Jesus told a Samaritan woman he met at Jacob’s well, “God is spirit and those who worship him must worship him in spirit and truth” (John 4:24). The term spirit, or in the Greek pneuma (pnyooˊ-mah), refers to God as an immaterial being. Jesus also used the word pneuma to refer to the Holy Spirit. Jesus said, “It is the Spirit who gives life, the flesh is no help at all. The words that I have spoken to you are spirit and life” (John 6:63). John later explained that those who believed in Jesus received the Holy Spirit, but not until after Jesus was resurrected. John 7:37-39 states:
On the last day of the feast, the great day, Jesus stood up and cried out, “If anyone thirsts, let him come to me and drink. Whoever believes in me, as the Scripture has said, ‘Out of his heart will flow rivers of living water.’” Now this he said about the Spirit, whom those who believed in him were to receive, for as yet the Spirit had not been given, because Jesus was not yet glorified.
Jesus associated being filled with the Spirit with quenching your thirst and indicated that the Holy Spirit provided an abundant source of spiritual nourishment and capability. “The Holy Spirit prompts one to do or restrain from doing particular actions (Acts 8:29, 39; 13:2, 4; 15:28; 16:6, 7)” and “serves the medium of divine communications and revelations (Acts 7:55; 11:28;21:4; Ephesians 3:5)” (G4151). The Spirit and God the Father are used interchangeably in some passages of Scripture to refer to God as a spirit being (Acts 5:3, 9 [cf. 5:4]; Ephesians 6:17).
Paul talked about receiving wisdom from the Holy Spirit in his first letter to the Corinthians. Paul said:
Yet among the mature we do impart wisdom, although it is not a wisdom of this age or of the rulers of this age, who are doomed to pass away. But we impart a secret and hidden wisdom of God, which God decreed before the ages for our glory. None of the rulers of this age understood this, for if they had, they would not have crucified the Lord of glory. But, as it is written,
“What no eye has seen, nor ear heard,
nor the heart of man imagined,
what God has prepared for those who love him”—
these things God has revealed to us through the Spirit. For the Spirit searches everything, even the depths of God. For who knows a person’s thoughts except the spirit of that person, which is in him? So also no one comprehends the thoughts of God except the Spirit of God. (1 Corinthians 2:6-11)
Paul referred to God’s wisdom as a secret and hidden wisdom that is revealed through the Spirit. Paul was talking about the spiritual communication that takes places between a believer and God after a person has been born again. Jesus told the Jewish ruler Nicodemus, “Unless one is born again he cannot see the kingdom of God. Nicodemus said to him, ‘How can a man be born when he is old? Can he enter a second time into his mother’s womb and be born?’ Jesus answered, ‘Truly, truly, I say to you, unless one is born of water and the Spirit; he cannot enter the kingdom of God. That which is born of the flesh is flesh and that which is born of the Spirit is spirit’” (John 3:3-6).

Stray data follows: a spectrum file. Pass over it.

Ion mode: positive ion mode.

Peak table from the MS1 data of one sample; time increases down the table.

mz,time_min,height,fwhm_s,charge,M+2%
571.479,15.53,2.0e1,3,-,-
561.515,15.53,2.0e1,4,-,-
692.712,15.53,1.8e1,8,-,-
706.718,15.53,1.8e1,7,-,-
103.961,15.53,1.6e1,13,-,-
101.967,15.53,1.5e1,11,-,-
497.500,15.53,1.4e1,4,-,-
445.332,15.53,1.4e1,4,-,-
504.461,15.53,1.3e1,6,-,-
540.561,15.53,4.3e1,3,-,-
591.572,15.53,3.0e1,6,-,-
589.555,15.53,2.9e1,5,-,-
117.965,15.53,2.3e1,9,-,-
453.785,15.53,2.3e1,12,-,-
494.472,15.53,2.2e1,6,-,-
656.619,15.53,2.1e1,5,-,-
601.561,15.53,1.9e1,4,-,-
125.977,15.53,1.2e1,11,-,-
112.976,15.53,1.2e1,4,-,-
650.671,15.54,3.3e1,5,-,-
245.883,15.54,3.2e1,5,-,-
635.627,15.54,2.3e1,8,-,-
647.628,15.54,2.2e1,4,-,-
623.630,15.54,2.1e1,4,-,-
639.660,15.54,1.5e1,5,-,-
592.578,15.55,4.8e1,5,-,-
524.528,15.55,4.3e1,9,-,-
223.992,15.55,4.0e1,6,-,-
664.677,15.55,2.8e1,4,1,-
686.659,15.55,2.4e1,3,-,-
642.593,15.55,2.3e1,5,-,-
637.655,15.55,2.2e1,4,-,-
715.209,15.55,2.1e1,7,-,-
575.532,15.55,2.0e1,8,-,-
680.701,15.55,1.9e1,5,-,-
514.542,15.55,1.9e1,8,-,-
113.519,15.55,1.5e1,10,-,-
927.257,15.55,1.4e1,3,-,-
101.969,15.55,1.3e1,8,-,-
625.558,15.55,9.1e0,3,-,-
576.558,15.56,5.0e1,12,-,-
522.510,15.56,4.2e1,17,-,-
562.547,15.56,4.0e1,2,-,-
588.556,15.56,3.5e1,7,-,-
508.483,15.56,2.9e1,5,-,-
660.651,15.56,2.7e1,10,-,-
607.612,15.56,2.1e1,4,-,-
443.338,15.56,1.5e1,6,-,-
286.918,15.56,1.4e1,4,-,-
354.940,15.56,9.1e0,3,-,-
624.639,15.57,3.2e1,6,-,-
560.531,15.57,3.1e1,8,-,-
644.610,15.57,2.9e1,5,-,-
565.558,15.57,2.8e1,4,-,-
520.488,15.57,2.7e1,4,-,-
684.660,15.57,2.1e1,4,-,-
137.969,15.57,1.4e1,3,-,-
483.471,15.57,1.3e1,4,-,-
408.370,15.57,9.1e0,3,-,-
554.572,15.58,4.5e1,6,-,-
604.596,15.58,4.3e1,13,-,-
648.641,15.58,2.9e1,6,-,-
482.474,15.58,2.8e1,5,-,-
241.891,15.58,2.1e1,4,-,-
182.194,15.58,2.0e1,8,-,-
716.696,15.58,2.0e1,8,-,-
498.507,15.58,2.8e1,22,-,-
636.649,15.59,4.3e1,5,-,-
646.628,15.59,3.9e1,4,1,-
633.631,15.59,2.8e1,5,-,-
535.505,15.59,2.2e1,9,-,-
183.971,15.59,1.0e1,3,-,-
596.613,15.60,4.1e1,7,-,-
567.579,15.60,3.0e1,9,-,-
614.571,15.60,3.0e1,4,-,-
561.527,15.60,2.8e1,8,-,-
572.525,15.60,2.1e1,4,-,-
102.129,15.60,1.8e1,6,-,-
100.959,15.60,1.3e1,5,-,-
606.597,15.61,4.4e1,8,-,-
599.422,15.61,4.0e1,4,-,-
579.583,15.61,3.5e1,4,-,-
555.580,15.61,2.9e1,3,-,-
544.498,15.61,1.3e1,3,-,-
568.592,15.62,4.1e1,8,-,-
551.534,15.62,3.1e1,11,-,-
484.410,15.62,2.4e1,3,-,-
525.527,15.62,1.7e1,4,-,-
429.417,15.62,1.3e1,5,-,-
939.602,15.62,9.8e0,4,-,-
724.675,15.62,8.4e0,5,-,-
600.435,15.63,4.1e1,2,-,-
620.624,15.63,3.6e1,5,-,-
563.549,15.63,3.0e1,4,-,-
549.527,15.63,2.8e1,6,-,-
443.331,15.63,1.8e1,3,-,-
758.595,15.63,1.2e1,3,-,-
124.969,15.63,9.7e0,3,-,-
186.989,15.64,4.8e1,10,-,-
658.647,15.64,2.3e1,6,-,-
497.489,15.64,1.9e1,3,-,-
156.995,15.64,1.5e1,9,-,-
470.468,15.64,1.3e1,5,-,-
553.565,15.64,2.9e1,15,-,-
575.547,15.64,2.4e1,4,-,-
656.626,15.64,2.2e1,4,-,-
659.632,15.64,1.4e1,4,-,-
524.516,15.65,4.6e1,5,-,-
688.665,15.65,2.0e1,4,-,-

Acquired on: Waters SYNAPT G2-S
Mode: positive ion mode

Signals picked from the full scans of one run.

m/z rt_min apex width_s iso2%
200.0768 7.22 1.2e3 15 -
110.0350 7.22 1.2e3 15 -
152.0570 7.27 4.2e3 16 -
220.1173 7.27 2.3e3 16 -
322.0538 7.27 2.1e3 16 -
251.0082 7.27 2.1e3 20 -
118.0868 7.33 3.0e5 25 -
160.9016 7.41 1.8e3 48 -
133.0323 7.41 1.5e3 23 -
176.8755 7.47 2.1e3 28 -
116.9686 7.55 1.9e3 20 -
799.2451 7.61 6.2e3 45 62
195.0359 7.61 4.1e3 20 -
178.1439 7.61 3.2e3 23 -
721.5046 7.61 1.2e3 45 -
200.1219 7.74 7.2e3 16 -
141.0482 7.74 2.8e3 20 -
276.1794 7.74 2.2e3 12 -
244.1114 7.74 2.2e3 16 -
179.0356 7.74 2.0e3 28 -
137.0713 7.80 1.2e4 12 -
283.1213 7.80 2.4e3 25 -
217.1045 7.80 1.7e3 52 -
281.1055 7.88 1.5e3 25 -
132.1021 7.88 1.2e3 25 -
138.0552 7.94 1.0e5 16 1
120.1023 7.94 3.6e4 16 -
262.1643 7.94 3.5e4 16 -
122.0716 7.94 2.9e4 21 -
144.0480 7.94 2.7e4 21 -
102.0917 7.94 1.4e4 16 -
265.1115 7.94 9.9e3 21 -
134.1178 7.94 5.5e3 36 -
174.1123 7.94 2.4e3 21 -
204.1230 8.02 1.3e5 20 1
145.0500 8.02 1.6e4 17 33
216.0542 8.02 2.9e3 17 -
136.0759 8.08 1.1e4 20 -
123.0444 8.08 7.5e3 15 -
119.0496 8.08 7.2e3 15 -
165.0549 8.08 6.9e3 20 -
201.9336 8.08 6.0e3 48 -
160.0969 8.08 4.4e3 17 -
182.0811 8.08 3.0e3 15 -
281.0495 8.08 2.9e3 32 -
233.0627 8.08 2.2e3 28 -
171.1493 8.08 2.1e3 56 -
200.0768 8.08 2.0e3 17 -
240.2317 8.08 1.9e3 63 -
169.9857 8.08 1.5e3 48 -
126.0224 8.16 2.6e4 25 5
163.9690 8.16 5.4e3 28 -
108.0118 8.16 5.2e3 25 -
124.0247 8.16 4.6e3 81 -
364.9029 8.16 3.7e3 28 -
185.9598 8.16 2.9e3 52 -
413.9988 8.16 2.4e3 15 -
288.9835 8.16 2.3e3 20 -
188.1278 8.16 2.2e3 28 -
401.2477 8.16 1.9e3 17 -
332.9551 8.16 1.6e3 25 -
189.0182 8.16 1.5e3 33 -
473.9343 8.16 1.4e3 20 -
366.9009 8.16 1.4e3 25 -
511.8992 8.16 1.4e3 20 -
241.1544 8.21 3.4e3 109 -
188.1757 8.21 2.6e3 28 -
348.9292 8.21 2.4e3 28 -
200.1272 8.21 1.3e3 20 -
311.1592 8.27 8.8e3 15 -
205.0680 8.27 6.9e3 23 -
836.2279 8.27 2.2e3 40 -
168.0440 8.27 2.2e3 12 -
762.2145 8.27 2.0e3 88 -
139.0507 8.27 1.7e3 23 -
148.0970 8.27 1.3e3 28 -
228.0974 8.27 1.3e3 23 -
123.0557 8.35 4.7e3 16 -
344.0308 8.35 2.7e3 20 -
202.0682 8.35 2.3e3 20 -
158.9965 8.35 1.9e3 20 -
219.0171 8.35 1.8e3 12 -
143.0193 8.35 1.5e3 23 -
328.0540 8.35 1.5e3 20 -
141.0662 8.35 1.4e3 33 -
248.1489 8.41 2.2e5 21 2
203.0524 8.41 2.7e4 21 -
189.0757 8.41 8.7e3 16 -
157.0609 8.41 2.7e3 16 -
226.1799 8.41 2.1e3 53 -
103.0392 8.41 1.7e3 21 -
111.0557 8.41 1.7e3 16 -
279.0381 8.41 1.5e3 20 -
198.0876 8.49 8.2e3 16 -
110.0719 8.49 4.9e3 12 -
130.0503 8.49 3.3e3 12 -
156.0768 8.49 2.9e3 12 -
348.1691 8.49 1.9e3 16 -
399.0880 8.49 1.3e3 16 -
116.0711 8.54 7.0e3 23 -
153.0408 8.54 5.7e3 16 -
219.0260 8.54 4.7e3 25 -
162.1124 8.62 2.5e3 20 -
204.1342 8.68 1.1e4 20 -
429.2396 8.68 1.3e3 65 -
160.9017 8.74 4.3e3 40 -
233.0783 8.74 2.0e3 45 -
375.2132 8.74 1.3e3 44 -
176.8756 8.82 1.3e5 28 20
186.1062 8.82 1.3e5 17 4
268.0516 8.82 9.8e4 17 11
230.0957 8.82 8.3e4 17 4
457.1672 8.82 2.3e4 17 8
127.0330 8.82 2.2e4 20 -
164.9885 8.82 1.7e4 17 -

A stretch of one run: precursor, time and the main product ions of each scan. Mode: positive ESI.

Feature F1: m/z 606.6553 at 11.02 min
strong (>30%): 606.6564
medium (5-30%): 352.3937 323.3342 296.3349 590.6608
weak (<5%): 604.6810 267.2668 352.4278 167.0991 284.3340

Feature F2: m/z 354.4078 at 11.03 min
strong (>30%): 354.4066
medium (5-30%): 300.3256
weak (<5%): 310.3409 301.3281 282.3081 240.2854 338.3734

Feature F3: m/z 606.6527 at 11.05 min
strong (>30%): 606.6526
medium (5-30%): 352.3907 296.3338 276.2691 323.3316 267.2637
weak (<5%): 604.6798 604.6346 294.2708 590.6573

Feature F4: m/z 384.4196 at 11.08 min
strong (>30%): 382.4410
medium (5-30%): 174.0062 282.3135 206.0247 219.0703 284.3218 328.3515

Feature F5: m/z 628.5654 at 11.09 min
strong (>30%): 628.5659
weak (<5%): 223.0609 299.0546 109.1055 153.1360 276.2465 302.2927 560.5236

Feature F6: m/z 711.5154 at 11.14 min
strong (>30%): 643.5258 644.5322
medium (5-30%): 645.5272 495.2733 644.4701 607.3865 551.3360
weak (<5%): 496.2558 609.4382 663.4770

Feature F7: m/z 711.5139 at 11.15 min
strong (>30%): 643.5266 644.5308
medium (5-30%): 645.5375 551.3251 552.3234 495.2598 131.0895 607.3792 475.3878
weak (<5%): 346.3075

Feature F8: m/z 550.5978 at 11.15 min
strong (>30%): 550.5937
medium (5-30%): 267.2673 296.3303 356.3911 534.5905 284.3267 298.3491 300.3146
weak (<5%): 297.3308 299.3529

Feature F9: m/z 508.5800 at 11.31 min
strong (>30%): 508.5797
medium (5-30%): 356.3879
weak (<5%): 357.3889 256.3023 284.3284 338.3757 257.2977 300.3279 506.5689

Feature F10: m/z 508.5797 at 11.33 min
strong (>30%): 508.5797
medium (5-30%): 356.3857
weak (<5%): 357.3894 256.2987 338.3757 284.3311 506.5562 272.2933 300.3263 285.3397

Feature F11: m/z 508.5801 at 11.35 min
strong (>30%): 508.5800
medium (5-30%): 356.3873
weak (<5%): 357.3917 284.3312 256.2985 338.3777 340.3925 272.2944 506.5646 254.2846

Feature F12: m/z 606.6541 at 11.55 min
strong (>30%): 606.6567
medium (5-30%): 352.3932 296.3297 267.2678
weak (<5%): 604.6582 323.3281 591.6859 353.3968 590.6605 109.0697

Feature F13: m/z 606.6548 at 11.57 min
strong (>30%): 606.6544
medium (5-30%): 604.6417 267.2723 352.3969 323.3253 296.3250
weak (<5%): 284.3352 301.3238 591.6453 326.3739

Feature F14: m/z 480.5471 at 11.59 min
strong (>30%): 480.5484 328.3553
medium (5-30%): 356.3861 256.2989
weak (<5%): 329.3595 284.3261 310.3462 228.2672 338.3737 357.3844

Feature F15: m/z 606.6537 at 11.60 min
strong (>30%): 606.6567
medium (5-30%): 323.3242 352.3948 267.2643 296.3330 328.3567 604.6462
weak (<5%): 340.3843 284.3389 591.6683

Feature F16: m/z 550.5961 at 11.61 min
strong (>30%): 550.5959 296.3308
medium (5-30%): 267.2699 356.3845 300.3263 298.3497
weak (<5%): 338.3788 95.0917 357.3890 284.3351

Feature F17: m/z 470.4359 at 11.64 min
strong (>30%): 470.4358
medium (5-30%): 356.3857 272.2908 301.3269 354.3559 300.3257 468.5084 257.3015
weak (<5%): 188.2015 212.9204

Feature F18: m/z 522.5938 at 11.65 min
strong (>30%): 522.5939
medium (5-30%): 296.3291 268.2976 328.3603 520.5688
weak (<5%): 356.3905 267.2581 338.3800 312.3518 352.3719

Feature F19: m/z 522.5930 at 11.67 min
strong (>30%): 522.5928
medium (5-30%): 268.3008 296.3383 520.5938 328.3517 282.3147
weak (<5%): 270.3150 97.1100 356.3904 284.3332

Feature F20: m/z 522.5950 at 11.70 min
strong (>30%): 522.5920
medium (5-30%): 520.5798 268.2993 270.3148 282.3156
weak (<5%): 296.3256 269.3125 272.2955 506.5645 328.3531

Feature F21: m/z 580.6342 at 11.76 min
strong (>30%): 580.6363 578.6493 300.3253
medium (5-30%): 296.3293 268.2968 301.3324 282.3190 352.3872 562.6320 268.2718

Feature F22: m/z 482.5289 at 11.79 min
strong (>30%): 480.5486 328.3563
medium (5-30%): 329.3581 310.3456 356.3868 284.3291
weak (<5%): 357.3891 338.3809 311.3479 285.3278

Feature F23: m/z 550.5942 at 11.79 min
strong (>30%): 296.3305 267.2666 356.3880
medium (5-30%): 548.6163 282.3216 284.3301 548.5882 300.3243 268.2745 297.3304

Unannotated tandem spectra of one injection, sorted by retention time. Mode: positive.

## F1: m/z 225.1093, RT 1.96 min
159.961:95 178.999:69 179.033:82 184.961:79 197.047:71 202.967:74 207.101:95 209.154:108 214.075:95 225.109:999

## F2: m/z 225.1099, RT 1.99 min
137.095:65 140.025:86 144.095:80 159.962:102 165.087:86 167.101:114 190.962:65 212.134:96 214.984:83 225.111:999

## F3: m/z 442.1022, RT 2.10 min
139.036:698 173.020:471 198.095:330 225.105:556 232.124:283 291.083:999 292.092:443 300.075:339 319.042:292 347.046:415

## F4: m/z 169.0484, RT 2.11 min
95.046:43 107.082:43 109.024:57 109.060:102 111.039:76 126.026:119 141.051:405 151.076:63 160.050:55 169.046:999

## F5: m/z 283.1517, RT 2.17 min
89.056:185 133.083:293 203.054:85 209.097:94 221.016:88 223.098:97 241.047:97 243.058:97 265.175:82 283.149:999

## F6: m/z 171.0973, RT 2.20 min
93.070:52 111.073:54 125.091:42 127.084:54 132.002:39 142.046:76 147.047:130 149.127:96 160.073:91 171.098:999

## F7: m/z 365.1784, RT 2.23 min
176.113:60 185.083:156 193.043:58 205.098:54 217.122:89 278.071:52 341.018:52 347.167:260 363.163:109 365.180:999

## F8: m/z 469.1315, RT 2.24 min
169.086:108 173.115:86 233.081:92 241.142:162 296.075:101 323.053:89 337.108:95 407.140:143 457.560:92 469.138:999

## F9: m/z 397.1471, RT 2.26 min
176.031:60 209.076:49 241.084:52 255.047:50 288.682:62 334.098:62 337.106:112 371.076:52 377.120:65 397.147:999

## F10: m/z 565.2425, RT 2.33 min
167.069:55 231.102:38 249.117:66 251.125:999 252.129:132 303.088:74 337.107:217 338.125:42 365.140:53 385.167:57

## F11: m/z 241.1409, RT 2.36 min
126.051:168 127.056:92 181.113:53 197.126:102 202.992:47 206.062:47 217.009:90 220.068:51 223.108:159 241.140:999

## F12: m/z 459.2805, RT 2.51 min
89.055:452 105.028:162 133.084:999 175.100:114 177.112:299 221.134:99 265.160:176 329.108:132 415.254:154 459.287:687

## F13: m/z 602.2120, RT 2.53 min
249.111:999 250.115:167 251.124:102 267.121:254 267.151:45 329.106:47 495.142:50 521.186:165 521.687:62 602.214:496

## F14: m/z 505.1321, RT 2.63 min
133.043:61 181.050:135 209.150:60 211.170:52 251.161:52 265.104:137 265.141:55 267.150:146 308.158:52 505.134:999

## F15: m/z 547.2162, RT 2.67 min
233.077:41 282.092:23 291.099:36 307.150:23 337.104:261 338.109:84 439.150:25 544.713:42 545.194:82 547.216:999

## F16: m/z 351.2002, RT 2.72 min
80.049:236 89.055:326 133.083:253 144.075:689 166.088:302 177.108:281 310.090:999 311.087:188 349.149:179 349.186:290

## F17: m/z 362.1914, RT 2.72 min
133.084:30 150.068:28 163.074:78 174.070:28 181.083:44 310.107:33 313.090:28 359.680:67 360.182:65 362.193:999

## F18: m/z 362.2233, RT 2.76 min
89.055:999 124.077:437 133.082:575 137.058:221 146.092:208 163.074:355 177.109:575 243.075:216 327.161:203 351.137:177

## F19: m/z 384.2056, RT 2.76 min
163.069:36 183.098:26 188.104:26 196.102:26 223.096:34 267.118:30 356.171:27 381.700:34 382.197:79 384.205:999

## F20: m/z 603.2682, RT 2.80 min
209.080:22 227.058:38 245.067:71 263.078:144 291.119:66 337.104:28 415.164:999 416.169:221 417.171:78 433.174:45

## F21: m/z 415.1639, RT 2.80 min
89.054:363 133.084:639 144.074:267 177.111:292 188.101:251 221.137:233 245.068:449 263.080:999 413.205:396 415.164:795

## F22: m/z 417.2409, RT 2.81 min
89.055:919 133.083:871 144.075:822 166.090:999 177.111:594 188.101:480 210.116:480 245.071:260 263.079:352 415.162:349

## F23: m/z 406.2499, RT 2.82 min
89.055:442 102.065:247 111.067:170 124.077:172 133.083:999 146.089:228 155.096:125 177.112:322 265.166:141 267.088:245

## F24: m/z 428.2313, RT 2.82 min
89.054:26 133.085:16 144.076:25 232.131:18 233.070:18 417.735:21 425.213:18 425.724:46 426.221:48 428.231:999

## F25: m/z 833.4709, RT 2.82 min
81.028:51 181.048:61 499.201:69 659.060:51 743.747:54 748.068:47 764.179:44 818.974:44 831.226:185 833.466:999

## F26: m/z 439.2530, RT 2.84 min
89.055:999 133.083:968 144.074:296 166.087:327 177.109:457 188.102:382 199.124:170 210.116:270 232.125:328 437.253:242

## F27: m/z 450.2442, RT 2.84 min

Paul indicated that God reveals things to believers through the Spirit. Therefore, it is not only necessary for believers to be indwelt by the Holy Spirit, but also to remain under his constant influence. God’s grace, or what is called in the Greek charis (kharˊ-ece), refers in a figurative or spiritual sense to “the divine influence upon the heart and its reflection in the life” (G5485). King David is an example in the Old Testament of how God communicated with believers before they were indwelt by the Holy Spirit. After David committed adultery with Bathsheba and killed her husband, Uriah in order to conceal his sin, the LORD sent Nathan to David. “Nathan used his parable (2 Samuel 1-4) to skillfully bring David to condemn himself, and David painfully realized the consequences of his sin” (note on 2 Samuel 12:1-14). At the end of Nathan’s parable, 2 Samuel 12:5-9 states, “Then David’s anger was greatly kindled against the man, and he said to Nathan, ‘As the Lord lives, the man who has done this deserves to die, and he shall restore the lamb fourfold, because he did this thing, and because he had no pity.’ Nathan said to David, ‘You are the man! Thus says the Lord, the God of Israel, “I anointed you king over Israel, and I delivered you out of the hand of Saul. And I gave you your master’s house and your master’s wives into your arms and gave you the house of Israel and of Judah. And if this were too little, I would add to you as much more. Why have you despised the word of the Lord, to do what is evil in his sight?”’” David seemed to be unaware of what he had done until Nathan’s parable stirred up his righteous indignation. At the point when David felt contempt for the man who had stolen his neighbor’s sheep (2 Samuel 12:4), Nathan gave David’s conscience a spiritual jab by stating, “You are the man” (2 Samuel 12:7).